CRYPTOCURRENCY and NFTs are becoming ever more mainstream, but gamers are pushing back against what they see as the new name for microtransactions.
The online-only coins or items are supposed to offer a sense of security away from the unstable nature of centralised banks.
However, what we have seen is instability everywhere. FTX, the second largest crypto exchange, recently crashed, wiping out $30billion with it.
Big-name developers such as Square Enix and Ubisoft seem hell-bent on incorporating NFTs into games, but have seen little success.
To find out the issues of incorporating the two different technologies, we sat down with the deputy head of commercial litigation and dispute resolution at London law firm Saunders Law, Will Charlesworth, to talk about the challenges.
His title might be long, but what it basically boils down to is that Charlesworth is a lawyer who deals in NFT cases.
There are advantages for companies, he says: “NFTs can offer considerable advantages to brands, to establish a commercial presence”.
However, what it all seems to boil down to, as it always does with business, is money, and developing new ways to make it.
Charlesworth shifted to NFT-related law in 2017, which is recent for most types of law, but ancient in terms of cryptocurrency.
Protections need to be put in place to prevent disruption, from the people winning and losing in the market.
Charlesworth shared his concerns about companies like Ubisoft, that have failed to implement NFTs in games like Ghost Recon.
He explained: “There are definitely challenges to overcome and it has to be more than NFTs for NFTs sake.
“It has to be something that adds real value, and compliments and adds value to the gaming space. They need to move away from being a hype investment and a passing fad.”
Gamers see this trend as just that. When someone can create value with Sims furniture, why would they move to the blockchain.
He continues: “It’s a challenging sell to push NFTs at the moment.
“The example of Ghost Recon in particular shows that gamers are wise to this, and the hype around NFTs I don’t think translates into the world of gaming necessarily.”
There are also technological hurdles to overcome, Charlesworth explains: “Trying to get NFTs and technology that works outside a gaming environment, that is truly decentralised, to be able to work on different platforms all at once is truly a unicorn.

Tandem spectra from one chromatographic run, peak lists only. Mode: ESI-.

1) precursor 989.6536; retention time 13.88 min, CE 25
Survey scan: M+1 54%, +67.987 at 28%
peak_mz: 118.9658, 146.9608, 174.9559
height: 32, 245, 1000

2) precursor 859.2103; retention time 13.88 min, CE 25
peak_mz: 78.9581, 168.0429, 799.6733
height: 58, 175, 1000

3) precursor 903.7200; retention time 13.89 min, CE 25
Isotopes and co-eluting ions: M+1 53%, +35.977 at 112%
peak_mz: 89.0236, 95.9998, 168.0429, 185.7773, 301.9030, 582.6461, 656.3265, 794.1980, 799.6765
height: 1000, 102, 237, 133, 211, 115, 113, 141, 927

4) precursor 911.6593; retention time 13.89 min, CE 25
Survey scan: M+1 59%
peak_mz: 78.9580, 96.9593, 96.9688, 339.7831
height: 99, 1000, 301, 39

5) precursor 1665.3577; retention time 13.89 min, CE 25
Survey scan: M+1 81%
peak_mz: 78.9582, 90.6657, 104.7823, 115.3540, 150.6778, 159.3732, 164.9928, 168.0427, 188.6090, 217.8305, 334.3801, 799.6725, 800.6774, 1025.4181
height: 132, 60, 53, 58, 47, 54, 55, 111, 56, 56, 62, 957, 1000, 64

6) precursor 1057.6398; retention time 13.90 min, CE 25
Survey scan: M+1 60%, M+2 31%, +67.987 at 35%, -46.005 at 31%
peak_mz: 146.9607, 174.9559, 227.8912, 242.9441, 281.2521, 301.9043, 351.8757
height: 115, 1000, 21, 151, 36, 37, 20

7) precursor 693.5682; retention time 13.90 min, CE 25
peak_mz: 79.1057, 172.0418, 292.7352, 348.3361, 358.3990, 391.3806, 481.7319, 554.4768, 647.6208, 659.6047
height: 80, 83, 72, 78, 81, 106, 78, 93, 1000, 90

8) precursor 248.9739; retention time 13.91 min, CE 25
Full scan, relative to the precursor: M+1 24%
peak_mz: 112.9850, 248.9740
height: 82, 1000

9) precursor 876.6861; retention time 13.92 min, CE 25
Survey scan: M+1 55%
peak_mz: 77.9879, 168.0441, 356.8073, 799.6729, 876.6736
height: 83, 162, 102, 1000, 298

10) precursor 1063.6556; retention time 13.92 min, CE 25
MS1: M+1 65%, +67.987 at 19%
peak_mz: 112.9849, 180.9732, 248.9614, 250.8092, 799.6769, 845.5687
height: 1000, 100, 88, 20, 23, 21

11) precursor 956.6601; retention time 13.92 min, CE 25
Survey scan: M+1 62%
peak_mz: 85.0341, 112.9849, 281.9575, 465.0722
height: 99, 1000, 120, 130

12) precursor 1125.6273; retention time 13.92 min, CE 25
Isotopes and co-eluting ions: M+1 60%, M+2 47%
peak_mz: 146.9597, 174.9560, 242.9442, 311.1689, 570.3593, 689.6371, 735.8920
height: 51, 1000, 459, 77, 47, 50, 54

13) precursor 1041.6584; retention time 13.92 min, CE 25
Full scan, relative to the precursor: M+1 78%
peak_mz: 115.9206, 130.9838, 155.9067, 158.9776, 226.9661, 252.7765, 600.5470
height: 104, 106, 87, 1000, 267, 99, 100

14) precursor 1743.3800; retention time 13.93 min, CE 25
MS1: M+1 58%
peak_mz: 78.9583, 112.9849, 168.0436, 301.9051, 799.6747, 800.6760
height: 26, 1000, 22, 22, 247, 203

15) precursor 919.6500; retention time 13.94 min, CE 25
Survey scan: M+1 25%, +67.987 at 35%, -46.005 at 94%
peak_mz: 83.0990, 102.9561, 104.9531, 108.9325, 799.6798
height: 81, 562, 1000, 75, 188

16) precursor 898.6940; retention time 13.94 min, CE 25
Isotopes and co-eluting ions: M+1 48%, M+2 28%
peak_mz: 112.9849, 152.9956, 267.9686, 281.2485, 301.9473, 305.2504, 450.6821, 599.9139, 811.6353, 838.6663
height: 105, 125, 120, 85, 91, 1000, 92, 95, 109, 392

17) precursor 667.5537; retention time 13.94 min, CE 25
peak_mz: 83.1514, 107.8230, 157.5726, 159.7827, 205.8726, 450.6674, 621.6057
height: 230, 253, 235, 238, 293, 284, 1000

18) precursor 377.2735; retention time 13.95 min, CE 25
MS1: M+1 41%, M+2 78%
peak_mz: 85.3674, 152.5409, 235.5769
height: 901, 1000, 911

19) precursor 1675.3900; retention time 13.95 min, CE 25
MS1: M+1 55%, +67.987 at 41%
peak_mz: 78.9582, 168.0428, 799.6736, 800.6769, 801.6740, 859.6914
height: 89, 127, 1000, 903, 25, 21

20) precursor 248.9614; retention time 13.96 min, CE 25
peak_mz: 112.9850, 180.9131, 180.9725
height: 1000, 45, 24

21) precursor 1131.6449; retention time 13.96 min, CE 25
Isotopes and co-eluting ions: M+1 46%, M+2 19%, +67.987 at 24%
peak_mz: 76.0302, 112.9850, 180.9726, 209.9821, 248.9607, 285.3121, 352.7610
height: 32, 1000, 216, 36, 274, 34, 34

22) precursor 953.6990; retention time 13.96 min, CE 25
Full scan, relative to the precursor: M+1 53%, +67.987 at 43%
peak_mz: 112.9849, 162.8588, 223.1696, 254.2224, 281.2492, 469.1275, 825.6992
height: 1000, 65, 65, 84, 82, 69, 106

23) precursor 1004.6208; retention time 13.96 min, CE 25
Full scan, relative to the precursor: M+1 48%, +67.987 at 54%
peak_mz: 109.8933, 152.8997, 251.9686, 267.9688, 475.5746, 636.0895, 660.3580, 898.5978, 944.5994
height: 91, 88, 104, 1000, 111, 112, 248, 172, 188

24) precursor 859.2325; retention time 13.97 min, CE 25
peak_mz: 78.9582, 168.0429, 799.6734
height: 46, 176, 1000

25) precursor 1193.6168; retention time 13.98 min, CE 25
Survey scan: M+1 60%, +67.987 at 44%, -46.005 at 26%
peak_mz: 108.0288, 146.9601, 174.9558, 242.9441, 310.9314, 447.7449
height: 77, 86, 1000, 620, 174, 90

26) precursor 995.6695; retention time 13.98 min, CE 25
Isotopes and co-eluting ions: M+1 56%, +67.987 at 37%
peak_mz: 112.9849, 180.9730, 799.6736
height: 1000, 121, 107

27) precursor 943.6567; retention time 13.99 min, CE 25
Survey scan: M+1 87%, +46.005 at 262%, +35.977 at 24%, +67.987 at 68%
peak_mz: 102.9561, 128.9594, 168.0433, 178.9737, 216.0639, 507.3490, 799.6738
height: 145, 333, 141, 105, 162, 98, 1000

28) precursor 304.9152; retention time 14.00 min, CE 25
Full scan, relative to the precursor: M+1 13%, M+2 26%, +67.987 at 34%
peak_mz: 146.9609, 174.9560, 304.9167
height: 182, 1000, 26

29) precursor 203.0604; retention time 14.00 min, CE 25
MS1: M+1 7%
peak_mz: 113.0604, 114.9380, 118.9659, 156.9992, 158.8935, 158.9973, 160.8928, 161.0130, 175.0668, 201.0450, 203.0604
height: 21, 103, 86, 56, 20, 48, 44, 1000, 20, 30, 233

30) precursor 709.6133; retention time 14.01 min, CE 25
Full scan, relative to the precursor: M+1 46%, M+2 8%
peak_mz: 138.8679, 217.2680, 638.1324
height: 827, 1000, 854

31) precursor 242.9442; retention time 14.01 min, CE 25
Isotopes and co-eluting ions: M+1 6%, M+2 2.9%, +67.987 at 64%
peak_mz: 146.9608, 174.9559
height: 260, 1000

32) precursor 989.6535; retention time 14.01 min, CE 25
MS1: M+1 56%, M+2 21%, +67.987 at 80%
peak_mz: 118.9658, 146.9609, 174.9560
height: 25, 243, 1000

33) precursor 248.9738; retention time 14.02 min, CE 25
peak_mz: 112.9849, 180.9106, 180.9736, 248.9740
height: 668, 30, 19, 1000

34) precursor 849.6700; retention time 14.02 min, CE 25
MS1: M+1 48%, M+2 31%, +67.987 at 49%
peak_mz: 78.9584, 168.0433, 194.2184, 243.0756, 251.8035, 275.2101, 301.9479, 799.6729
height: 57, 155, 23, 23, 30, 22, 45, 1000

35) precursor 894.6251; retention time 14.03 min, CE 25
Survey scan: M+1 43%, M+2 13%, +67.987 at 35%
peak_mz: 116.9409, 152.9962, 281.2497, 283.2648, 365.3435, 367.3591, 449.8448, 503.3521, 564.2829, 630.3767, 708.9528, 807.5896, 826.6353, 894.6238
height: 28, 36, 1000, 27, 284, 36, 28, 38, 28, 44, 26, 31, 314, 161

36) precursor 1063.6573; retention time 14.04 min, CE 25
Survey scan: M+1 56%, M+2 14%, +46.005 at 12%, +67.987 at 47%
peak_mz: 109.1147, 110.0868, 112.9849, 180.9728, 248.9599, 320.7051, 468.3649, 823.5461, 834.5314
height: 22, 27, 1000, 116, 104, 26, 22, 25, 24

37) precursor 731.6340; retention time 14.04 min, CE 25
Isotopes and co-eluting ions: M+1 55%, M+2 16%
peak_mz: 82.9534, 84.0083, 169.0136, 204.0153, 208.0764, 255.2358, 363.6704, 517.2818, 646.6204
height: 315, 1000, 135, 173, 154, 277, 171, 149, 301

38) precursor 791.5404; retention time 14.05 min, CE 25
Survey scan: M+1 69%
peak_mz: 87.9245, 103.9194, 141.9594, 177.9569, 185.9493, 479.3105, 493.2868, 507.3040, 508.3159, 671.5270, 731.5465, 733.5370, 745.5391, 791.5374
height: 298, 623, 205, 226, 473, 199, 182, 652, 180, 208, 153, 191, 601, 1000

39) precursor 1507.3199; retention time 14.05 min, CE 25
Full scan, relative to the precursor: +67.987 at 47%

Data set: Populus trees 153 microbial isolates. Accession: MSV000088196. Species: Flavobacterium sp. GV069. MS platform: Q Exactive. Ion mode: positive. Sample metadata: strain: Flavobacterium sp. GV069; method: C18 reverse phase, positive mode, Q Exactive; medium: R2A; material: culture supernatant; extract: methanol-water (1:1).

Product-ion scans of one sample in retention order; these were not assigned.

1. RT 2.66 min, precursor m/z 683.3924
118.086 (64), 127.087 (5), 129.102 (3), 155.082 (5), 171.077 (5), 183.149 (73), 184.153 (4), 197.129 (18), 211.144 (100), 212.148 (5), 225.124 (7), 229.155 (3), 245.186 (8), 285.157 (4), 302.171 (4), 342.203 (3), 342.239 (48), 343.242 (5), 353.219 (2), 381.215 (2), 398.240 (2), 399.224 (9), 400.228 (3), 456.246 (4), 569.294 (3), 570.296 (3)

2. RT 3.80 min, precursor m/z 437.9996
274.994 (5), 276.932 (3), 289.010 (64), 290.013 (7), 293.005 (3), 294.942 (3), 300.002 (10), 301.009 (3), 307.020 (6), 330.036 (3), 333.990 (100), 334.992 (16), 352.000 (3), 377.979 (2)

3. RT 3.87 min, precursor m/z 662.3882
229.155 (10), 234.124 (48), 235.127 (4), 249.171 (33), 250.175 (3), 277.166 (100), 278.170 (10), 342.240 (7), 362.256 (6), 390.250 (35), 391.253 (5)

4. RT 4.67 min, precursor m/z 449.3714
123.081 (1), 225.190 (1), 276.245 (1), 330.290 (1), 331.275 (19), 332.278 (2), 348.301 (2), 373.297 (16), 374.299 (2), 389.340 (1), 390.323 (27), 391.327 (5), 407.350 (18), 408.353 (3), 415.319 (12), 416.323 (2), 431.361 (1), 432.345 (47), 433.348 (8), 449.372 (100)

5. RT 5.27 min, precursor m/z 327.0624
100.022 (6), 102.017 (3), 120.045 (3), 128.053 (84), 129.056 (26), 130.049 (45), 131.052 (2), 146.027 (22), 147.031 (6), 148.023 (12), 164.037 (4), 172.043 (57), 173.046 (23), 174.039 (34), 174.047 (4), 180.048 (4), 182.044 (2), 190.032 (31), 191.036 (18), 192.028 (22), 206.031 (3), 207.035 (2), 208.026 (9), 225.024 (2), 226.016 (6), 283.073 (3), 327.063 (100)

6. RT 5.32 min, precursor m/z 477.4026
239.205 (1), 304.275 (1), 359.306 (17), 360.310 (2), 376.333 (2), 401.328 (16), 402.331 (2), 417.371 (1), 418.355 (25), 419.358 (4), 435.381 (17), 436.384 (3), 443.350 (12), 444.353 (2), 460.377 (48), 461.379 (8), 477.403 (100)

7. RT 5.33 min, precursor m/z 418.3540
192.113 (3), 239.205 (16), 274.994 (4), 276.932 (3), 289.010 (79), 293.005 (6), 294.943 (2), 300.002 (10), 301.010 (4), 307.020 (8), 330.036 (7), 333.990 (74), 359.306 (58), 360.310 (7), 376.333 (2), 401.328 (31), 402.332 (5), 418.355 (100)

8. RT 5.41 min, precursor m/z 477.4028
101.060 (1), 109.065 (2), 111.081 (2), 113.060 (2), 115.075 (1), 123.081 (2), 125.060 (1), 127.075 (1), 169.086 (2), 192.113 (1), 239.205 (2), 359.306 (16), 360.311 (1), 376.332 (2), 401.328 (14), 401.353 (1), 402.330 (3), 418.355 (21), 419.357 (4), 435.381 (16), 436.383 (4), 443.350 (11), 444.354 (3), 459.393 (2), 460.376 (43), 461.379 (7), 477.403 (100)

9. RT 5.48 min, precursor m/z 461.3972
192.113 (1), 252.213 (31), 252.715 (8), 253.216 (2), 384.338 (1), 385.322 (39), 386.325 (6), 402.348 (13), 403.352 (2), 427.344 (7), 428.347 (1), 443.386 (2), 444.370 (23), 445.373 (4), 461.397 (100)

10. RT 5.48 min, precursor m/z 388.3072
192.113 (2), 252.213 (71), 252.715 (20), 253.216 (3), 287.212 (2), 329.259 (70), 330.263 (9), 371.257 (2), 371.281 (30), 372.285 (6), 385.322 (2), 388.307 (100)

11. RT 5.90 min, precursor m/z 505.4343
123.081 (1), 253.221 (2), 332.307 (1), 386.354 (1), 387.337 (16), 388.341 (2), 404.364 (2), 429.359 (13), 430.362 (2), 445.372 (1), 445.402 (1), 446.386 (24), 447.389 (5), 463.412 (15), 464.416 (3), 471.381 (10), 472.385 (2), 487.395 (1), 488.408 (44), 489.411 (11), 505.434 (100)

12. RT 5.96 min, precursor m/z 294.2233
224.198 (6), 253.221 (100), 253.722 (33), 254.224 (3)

“That’s just incredibly difficult. I can also see a headache in terms of licensing for use across multiple platforms.”
We have seen gaming companies gain trust in gamers, despite them taking risks on new technology.
While Stadia was not a crypto asset, when Google refunded all its users there was faith restored in the company.
Charlesworth admits offering refunds “could be a selling point for the company”, but he doesn’t see many following suit.
He thinks crypto and gaming is at a crossroads until one thing gives.
He says: “Unless gamers are willing to accept [that their NFT dies with the game] then I think that’s always going to be an issue.
“But then if they do accept it, there isn’t an advantage over having an NFT [rather than an in-game item] in that space.
“I think we’re a little bit away from working out how it could actually work.”
Things are changing in the UK, the courts have determined that crypto assets are a form of property and therefore protected under consumer rights.
This doesn’t mean you are protected. As Charlesworth explains: “It always comes down to the terms and conditions on whether you would get compensation.”
The consumer rights issue does pose a significant problem, when it comes to selling NFTs on a global scale. Companies have to alter their games in order to adhere to local law.
He said: “When a UK consumer acquires an NFT in a game they do acquire consumer rights, and those rights apply whether or not the seller resides in the UK.
“You have to be fully informed as to exactly where you are directing your sales.
“And they can’t rely on obscure terms and conditions in order to protect themselves.”
So are NFTs the future of gaming? Charlesworth thinks: “I don’t want to be quoted as saying ‘no’ because, at some point in the future, something might happen.
“The problems to be overcome with NFTs and gaming are the cultural side where people don’t want to add another layer of microtransactions in games, and that the blockchain is not completely compatible with games.
“Blockchains are decentralised, games are centralised.”
Written by Georgina Young on behalf of GLHF.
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